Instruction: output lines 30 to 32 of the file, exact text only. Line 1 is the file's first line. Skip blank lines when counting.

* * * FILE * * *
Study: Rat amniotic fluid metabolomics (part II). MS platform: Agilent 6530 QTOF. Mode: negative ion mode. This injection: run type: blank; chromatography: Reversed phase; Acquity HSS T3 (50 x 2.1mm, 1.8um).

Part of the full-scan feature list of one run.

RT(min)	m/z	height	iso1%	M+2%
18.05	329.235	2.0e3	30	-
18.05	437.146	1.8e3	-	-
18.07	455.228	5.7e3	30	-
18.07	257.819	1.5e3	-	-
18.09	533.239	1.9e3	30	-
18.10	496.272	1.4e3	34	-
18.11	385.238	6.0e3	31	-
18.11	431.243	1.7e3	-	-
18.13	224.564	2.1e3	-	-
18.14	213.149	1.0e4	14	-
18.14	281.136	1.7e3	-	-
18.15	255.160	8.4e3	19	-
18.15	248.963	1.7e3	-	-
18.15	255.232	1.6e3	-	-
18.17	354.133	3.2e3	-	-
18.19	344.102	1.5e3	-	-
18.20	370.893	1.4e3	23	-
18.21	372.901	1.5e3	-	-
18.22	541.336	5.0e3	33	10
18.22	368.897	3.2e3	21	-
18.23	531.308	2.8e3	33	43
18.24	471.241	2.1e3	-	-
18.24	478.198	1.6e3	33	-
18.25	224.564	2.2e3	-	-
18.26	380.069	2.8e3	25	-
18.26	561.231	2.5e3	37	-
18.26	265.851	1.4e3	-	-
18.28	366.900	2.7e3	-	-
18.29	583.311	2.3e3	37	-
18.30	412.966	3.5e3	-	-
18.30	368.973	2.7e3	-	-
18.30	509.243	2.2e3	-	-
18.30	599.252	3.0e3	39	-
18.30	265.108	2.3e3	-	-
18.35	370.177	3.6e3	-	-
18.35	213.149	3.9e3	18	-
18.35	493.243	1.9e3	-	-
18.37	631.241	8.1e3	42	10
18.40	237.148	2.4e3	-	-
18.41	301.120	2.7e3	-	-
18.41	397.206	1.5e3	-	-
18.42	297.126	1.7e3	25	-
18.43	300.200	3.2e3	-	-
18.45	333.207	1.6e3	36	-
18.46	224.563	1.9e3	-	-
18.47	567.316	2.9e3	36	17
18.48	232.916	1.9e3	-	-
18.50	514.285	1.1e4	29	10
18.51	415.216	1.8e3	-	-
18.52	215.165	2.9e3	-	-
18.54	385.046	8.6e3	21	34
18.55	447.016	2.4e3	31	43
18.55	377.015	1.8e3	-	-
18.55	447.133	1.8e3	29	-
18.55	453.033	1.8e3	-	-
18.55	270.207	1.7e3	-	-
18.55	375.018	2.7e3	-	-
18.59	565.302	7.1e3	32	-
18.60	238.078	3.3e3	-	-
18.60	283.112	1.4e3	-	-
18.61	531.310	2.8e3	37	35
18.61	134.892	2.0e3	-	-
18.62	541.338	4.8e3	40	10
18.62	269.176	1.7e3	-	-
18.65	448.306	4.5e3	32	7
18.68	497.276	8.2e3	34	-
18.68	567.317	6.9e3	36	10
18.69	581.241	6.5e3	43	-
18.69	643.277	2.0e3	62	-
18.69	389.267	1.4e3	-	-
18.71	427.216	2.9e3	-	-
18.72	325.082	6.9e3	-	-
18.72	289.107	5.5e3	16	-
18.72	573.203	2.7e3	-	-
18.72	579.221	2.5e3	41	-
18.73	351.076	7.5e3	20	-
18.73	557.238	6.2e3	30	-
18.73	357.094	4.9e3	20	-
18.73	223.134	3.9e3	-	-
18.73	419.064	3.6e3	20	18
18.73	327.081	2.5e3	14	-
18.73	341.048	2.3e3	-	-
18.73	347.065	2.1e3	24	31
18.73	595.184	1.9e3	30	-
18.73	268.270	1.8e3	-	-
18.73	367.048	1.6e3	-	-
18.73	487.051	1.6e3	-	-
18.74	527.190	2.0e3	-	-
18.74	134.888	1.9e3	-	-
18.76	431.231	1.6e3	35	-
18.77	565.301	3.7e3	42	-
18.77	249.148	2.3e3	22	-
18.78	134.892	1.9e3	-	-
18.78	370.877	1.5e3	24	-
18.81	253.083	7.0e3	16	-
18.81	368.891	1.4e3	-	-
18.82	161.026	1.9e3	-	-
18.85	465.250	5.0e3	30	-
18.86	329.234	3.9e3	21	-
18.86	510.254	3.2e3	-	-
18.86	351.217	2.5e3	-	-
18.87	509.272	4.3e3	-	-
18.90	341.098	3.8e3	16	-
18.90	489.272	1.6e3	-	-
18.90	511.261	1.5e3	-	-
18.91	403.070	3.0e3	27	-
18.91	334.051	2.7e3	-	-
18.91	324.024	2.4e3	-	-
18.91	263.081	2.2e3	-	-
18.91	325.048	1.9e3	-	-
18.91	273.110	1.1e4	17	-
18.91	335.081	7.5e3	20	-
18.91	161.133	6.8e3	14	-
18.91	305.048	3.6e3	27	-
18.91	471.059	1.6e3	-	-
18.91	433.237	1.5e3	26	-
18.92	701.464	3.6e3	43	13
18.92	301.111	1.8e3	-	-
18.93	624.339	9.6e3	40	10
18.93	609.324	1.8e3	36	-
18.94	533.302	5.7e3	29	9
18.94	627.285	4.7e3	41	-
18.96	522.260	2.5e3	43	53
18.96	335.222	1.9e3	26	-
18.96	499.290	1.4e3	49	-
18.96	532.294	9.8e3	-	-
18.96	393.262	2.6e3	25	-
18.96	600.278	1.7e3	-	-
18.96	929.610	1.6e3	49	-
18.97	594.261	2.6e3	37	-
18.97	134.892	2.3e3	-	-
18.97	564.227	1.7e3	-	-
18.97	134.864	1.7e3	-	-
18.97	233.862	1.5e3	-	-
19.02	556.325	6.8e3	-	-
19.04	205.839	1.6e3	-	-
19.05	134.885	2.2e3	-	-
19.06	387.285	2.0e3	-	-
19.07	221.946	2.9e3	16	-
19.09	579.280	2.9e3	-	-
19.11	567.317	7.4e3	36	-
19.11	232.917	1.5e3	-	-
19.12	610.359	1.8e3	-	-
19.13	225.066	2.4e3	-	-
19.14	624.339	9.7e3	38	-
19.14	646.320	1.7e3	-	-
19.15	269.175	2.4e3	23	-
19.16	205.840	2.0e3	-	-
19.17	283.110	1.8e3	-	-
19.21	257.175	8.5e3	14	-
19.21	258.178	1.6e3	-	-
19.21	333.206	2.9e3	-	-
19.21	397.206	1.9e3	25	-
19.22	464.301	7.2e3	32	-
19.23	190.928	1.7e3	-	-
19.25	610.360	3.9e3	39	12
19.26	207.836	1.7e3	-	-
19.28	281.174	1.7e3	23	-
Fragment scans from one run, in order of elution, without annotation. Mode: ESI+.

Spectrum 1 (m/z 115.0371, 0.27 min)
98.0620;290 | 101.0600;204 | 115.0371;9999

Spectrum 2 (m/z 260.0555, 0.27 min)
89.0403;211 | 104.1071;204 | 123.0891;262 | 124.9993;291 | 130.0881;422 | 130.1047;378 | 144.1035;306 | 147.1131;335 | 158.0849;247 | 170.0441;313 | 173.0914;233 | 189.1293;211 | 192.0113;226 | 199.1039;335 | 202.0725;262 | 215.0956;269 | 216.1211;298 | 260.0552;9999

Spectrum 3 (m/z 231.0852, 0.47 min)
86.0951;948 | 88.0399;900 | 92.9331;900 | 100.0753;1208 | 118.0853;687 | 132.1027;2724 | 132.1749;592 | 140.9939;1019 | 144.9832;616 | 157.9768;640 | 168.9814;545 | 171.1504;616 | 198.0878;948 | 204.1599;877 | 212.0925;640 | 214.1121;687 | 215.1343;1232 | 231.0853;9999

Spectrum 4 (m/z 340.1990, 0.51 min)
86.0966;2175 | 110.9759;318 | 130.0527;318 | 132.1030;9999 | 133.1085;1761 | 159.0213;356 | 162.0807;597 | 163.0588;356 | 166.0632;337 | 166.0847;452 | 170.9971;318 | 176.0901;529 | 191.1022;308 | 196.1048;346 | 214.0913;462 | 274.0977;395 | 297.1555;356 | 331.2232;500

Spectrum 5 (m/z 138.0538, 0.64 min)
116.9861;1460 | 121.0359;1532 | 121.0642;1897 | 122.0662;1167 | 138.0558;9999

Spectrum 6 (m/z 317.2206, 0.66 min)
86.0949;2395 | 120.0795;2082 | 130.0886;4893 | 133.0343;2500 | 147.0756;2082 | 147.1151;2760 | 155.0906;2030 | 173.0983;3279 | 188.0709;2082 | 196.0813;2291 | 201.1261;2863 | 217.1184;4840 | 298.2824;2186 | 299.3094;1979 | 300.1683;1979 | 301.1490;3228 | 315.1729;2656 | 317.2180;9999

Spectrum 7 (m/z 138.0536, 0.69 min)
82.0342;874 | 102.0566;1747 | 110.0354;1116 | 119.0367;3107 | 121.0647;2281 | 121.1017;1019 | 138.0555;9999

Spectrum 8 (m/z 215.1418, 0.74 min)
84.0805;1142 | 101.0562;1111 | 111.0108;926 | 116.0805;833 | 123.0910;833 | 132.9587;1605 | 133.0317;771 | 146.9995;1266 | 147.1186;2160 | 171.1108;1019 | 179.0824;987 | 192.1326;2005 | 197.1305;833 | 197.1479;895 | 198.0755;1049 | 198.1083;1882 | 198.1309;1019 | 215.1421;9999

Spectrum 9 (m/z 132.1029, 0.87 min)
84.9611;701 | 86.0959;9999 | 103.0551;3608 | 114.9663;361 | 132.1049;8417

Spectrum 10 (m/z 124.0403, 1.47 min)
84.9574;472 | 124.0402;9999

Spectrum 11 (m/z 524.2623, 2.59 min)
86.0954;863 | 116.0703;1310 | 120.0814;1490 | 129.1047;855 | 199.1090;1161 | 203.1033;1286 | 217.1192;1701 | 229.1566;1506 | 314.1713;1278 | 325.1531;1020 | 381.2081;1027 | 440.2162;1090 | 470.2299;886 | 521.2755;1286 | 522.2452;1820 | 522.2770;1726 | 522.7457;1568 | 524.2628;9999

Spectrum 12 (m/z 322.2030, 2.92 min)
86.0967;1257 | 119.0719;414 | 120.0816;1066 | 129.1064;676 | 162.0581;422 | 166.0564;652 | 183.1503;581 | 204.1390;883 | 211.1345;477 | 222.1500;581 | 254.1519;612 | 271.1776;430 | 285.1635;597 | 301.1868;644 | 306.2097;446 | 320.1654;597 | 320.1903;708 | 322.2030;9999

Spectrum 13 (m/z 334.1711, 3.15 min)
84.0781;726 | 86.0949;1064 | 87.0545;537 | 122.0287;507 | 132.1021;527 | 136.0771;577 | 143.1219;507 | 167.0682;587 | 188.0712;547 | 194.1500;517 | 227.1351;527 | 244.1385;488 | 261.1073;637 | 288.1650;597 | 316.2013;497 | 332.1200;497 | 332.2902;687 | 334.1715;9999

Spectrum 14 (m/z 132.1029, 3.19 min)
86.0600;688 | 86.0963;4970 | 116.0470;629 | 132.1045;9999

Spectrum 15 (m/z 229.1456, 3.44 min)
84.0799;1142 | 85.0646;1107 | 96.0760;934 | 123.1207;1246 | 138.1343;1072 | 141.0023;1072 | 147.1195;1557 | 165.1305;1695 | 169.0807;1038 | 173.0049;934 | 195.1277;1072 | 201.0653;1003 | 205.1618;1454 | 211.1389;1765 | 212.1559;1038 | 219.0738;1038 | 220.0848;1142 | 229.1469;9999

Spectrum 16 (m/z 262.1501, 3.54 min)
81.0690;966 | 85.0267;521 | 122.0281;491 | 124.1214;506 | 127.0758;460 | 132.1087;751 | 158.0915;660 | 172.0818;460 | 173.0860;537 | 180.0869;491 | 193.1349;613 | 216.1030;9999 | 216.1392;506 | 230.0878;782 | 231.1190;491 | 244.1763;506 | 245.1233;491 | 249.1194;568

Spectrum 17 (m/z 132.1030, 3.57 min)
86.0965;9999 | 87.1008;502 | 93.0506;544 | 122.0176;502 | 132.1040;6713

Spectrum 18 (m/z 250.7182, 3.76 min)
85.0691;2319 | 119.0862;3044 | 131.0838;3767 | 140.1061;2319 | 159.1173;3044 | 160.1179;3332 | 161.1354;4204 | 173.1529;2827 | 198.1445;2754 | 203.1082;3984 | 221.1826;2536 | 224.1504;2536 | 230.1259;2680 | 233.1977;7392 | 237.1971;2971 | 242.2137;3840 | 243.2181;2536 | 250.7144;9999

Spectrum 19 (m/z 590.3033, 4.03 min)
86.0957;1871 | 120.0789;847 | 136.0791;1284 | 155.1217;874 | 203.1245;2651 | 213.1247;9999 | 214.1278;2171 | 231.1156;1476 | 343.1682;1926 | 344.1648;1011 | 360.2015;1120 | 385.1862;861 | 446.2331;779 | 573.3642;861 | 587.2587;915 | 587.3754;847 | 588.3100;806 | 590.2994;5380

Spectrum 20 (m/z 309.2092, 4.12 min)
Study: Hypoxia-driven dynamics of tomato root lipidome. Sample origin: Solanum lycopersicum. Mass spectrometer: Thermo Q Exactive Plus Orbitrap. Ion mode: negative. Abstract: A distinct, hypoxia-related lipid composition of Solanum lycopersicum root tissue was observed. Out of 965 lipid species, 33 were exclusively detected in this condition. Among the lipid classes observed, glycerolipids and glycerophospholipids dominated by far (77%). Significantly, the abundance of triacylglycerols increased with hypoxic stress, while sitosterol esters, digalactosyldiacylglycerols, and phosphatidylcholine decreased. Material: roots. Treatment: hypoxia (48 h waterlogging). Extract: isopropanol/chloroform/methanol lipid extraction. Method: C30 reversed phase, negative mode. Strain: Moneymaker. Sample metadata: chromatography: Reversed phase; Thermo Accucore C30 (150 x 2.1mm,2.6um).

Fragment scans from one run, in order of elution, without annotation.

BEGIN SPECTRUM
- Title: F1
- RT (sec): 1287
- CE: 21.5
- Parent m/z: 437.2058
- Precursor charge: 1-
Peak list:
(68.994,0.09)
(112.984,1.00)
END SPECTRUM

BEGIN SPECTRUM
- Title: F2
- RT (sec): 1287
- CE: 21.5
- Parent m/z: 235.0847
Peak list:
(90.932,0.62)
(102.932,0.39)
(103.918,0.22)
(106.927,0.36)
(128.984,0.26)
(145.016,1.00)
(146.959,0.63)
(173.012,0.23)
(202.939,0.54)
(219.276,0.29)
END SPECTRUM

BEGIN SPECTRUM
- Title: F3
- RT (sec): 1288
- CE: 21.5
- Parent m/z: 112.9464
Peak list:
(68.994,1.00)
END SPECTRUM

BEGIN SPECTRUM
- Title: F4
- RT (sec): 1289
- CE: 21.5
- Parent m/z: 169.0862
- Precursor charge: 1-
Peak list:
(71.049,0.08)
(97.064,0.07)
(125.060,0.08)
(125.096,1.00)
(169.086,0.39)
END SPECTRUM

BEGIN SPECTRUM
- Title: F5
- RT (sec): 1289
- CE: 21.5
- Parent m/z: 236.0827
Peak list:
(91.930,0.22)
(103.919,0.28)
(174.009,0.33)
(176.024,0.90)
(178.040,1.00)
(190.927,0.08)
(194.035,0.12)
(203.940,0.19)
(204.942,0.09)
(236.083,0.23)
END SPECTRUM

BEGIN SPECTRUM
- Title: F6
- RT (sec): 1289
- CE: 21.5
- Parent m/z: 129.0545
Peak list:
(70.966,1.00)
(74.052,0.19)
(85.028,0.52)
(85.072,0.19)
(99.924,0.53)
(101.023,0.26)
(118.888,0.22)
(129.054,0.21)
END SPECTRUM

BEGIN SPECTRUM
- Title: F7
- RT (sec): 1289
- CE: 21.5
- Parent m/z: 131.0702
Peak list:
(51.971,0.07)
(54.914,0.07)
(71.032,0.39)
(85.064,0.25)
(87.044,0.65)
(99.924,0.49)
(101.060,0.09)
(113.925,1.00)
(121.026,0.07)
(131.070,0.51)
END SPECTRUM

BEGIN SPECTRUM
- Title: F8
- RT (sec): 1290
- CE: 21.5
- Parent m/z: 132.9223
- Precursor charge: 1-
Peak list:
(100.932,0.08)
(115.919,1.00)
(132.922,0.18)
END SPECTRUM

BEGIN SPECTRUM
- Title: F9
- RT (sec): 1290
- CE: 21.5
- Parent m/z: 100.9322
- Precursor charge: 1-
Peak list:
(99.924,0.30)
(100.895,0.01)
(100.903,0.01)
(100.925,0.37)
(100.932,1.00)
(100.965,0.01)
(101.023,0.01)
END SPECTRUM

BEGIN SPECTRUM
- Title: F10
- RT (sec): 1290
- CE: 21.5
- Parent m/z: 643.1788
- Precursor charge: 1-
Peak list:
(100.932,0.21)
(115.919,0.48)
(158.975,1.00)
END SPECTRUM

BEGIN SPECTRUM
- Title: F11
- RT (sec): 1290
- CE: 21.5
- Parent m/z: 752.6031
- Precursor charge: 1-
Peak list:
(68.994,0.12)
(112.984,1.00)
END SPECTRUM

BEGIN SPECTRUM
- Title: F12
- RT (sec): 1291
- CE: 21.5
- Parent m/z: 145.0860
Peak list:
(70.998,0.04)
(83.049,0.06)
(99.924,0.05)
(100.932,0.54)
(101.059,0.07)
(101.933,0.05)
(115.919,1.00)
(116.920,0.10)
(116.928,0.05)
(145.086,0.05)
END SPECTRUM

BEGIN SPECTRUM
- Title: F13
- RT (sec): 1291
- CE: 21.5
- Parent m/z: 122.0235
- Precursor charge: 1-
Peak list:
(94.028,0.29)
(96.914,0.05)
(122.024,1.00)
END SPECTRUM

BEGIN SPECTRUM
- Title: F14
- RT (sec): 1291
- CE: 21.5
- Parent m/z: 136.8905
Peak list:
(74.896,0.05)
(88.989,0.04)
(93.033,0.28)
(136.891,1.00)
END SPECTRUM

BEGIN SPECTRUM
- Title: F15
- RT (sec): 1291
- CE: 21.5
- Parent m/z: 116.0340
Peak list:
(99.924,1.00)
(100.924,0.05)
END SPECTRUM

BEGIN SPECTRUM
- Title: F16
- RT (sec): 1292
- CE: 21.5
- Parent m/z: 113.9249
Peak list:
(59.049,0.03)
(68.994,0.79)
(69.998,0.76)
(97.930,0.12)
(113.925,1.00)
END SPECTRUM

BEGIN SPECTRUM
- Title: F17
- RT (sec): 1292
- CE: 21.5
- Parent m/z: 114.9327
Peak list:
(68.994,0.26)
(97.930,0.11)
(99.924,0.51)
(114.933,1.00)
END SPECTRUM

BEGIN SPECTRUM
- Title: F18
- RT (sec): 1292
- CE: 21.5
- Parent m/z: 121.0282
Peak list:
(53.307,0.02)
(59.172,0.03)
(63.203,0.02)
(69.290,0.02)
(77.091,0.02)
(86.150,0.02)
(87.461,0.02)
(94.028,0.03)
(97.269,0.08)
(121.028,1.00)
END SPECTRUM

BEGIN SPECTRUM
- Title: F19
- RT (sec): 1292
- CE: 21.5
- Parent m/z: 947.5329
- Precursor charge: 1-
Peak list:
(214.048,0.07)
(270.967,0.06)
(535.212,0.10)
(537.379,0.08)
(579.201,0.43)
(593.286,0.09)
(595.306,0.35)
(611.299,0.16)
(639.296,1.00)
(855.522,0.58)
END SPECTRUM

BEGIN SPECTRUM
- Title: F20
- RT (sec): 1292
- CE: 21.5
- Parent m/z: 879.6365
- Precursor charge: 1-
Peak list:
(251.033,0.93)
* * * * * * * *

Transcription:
18.26	265.851	1.4e3	-	-
18.28	366.900	2.7e3	-	-
18.29	583.311	2.3e3	37	-